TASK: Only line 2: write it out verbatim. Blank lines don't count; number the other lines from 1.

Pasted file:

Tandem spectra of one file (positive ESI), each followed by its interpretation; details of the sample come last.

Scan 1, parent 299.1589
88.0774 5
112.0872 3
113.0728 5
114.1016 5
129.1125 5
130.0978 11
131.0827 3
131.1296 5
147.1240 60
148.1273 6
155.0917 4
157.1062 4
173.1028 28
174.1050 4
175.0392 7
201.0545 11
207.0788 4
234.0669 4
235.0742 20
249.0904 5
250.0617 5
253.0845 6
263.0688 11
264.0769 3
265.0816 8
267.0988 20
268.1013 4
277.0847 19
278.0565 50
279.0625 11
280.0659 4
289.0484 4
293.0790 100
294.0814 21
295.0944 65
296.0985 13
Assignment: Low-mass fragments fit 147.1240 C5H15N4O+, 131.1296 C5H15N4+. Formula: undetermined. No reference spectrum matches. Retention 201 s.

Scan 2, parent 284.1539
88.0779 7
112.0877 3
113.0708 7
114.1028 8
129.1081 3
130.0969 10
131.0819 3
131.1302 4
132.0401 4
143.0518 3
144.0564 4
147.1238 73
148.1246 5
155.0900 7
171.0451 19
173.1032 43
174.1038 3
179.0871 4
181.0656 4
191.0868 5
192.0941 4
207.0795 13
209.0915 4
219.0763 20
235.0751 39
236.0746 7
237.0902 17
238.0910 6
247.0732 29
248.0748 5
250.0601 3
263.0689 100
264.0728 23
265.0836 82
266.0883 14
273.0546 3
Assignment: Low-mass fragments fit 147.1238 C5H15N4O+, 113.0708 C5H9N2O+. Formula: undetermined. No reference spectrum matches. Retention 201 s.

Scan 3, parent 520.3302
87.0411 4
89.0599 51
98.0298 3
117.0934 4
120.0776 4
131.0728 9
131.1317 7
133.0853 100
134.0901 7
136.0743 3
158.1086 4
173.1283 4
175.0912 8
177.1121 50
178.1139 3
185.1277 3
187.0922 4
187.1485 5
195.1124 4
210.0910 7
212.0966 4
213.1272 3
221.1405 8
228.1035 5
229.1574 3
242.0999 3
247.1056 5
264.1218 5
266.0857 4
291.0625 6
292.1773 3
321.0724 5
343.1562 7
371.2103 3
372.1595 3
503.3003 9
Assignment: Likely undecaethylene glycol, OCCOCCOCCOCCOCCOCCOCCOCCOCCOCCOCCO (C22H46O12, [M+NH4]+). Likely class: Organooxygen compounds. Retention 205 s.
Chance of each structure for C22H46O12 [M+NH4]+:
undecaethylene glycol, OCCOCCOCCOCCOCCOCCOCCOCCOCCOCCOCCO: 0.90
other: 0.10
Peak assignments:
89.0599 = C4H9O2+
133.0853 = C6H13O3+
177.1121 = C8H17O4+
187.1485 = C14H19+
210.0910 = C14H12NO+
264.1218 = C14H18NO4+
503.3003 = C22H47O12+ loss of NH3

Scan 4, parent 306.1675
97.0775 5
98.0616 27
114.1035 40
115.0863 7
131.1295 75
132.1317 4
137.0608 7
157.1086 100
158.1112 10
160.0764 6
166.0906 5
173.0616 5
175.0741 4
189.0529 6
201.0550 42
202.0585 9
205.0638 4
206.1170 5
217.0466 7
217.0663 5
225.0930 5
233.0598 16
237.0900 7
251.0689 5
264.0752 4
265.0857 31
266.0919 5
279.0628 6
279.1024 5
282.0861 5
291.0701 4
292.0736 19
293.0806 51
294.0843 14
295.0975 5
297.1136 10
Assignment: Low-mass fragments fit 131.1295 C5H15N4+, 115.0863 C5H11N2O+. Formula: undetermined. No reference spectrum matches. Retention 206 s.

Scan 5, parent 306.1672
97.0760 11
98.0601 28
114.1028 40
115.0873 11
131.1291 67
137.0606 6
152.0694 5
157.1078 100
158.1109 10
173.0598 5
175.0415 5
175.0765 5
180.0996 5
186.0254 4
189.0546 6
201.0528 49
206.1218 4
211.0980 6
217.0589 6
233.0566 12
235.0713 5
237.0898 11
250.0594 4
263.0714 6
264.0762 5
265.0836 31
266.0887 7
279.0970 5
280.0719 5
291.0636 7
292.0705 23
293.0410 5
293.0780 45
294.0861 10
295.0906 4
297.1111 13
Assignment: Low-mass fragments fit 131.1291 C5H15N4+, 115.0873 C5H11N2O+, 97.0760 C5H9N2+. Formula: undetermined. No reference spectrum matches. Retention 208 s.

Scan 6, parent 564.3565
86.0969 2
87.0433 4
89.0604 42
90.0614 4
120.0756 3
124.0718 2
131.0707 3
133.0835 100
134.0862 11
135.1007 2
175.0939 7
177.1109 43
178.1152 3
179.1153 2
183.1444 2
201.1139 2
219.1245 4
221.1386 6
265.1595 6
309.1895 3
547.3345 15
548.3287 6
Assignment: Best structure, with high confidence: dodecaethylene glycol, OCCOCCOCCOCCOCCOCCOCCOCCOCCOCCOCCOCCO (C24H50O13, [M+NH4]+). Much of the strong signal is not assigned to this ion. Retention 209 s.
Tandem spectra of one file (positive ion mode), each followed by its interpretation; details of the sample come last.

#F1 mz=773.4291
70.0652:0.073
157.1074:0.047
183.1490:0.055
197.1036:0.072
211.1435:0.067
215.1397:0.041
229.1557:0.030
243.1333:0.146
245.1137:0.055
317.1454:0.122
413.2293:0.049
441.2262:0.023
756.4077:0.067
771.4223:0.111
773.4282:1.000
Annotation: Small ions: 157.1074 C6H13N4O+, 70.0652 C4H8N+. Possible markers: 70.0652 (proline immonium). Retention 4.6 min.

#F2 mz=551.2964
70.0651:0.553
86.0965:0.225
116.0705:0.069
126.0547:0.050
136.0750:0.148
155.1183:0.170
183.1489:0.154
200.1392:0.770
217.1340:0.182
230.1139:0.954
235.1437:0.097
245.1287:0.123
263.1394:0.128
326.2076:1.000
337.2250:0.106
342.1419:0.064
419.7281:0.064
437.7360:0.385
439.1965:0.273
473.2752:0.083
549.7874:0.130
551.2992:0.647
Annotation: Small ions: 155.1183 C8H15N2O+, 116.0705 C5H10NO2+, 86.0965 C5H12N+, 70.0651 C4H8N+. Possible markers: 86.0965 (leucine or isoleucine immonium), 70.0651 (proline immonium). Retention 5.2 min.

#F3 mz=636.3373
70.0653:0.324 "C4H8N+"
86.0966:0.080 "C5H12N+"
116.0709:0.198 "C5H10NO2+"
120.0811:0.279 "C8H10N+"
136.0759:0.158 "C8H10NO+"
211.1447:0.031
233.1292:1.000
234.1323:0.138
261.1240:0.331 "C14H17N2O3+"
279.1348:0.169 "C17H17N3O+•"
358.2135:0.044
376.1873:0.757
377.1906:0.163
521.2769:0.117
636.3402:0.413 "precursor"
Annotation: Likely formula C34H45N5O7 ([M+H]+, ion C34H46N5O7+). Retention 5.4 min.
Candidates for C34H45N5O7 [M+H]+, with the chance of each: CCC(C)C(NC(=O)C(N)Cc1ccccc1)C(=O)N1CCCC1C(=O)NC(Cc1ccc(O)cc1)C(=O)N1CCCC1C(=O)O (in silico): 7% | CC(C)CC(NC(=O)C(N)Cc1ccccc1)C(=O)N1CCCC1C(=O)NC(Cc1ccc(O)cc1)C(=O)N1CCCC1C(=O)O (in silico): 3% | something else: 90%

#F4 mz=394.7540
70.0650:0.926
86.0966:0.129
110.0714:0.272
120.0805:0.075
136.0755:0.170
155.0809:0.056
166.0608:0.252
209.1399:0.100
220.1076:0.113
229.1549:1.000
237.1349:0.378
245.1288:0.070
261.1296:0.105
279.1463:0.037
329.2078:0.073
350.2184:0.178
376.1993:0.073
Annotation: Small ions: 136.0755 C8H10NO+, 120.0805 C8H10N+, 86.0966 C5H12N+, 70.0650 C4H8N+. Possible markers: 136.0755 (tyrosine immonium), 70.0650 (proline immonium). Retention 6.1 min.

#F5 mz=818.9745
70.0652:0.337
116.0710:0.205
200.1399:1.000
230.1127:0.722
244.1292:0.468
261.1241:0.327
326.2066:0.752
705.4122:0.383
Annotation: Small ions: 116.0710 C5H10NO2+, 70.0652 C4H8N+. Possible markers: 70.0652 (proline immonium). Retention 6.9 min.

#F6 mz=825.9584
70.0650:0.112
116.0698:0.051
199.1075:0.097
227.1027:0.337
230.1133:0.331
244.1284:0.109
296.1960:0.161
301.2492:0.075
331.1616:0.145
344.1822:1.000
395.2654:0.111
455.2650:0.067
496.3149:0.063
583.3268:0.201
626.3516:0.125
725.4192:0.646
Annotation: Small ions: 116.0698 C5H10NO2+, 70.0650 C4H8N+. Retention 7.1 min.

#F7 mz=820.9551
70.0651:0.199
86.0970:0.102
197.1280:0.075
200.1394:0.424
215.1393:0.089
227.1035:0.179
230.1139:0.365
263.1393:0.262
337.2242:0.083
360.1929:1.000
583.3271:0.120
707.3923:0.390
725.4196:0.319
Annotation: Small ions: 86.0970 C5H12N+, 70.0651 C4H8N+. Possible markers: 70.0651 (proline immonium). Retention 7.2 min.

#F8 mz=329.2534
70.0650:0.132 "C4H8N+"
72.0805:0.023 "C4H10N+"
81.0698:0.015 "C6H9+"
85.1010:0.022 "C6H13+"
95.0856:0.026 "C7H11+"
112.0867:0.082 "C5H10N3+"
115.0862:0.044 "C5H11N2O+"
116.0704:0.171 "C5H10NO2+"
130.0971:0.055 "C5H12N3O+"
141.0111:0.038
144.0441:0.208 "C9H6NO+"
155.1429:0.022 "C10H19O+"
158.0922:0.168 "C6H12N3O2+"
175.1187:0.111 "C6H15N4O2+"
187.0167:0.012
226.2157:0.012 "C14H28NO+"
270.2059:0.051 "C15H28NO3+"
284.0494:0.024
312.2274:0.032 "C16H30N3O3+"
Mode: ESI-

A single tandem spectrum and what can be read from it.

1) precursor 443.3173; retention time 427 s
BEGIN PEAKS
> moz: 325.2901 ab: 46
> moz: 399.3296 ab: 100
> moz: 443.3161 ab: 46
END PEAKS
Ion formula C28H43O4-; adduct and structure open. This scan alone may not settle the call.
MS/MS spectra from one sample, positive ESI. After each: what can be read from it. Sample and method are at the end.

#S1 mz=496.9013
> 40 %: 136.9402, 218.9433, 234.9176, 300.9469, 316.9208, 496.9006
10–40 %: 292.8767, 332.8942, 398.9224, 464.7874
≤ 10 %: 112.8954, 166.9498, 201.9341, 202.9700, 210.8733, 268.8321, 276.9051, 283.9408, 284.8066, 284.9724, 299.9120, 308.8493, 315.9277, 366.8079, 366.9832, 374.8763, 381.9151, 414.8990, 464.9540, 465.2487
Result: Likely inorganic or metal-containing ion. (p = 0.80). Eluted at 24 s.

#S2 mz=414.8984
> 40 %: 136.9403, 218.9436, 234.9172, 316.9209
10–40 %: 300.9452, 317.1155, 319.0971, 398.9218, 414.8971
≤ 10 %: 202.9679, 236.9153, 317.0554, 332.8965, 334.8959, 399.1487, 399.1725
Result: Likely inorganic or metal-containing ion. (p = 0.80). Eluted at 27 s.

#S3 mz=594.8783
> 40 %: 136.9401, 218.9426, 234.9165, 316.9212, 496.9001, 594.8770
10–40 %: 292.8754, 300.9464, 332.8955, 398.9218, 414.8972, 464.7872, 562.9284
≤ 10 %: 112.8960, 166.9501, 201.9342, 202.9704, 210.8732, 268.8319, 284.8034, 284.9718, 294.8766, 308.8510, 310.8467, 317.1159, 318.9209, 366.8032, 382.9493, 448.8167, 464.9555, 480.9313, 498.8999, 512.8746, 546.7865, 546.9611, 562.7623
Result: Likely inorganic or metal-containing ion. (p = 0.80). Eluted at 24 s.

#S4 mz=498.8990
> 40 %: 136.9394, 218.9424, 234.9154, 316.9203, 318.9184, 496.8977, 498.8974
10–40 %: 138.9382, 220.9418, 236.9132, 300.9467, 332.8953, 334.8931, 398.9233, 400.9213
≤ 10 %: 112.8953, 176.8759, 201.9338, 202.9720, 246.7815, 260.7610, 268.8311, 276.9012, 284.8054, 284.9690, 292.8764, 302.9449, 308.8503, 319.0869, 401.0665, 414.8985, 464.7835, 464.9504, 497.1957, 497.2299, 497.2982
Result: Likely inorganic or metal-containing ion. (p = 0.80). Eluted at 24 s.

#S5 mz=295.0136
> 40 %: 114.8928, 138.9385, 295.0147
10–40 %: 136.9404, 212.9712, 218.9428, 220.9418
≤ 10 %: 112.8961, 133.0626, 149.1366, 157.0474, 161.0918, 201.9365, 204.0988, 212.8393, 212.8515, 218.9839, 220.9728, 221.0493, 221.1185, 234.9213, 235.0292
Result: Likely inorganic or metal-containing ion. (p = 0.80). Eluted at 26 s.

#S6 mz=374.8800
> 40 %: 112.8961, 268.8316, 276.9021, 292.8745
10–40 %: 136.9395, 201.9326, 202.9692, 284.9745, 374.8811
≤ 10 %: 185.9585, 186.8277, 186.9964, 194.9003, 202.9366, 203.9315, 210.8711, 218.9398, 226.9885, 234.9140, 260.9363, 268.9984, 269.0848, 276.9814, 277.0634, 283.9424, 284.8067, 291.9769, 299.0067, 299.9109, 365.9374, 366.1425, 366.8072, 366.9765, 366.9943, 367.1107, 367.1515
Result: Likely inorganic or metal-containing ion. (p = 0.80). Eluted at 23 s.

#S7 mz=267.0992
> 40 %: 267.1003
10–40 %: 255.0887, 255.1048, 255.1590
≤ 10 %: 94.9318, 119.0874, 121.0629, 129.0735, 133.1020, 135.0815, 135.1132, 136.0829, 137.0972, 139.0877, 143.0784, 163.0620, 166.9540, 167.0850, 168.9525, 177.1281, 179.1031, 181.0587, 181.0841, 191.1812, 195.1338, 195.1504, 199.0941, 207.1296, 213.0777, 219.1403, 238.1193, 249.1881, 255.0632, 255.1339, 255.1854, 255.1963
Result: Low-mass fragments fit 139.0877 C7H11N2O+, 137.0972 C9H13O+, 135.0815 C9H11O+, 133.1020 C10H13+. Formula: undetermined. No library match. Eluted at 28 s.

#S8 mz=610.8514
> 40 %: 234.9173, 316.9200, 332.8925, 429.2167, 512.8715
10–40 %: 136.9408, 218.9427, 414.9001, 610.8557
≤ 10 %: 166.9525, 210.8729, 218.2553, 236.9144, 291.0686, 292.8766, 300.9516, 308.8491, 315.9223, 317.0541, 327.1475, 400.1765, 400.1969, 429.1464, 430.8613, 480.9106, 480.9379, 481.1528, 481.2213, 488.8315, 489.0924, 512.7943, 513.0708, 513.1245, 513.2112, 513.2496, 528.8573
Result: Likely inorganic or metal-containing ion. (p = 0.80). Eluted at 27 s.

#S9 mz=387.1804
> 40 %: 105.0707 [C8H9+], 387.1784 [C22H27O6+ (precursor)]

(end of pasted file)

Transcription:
Scan 1, parent 299.1589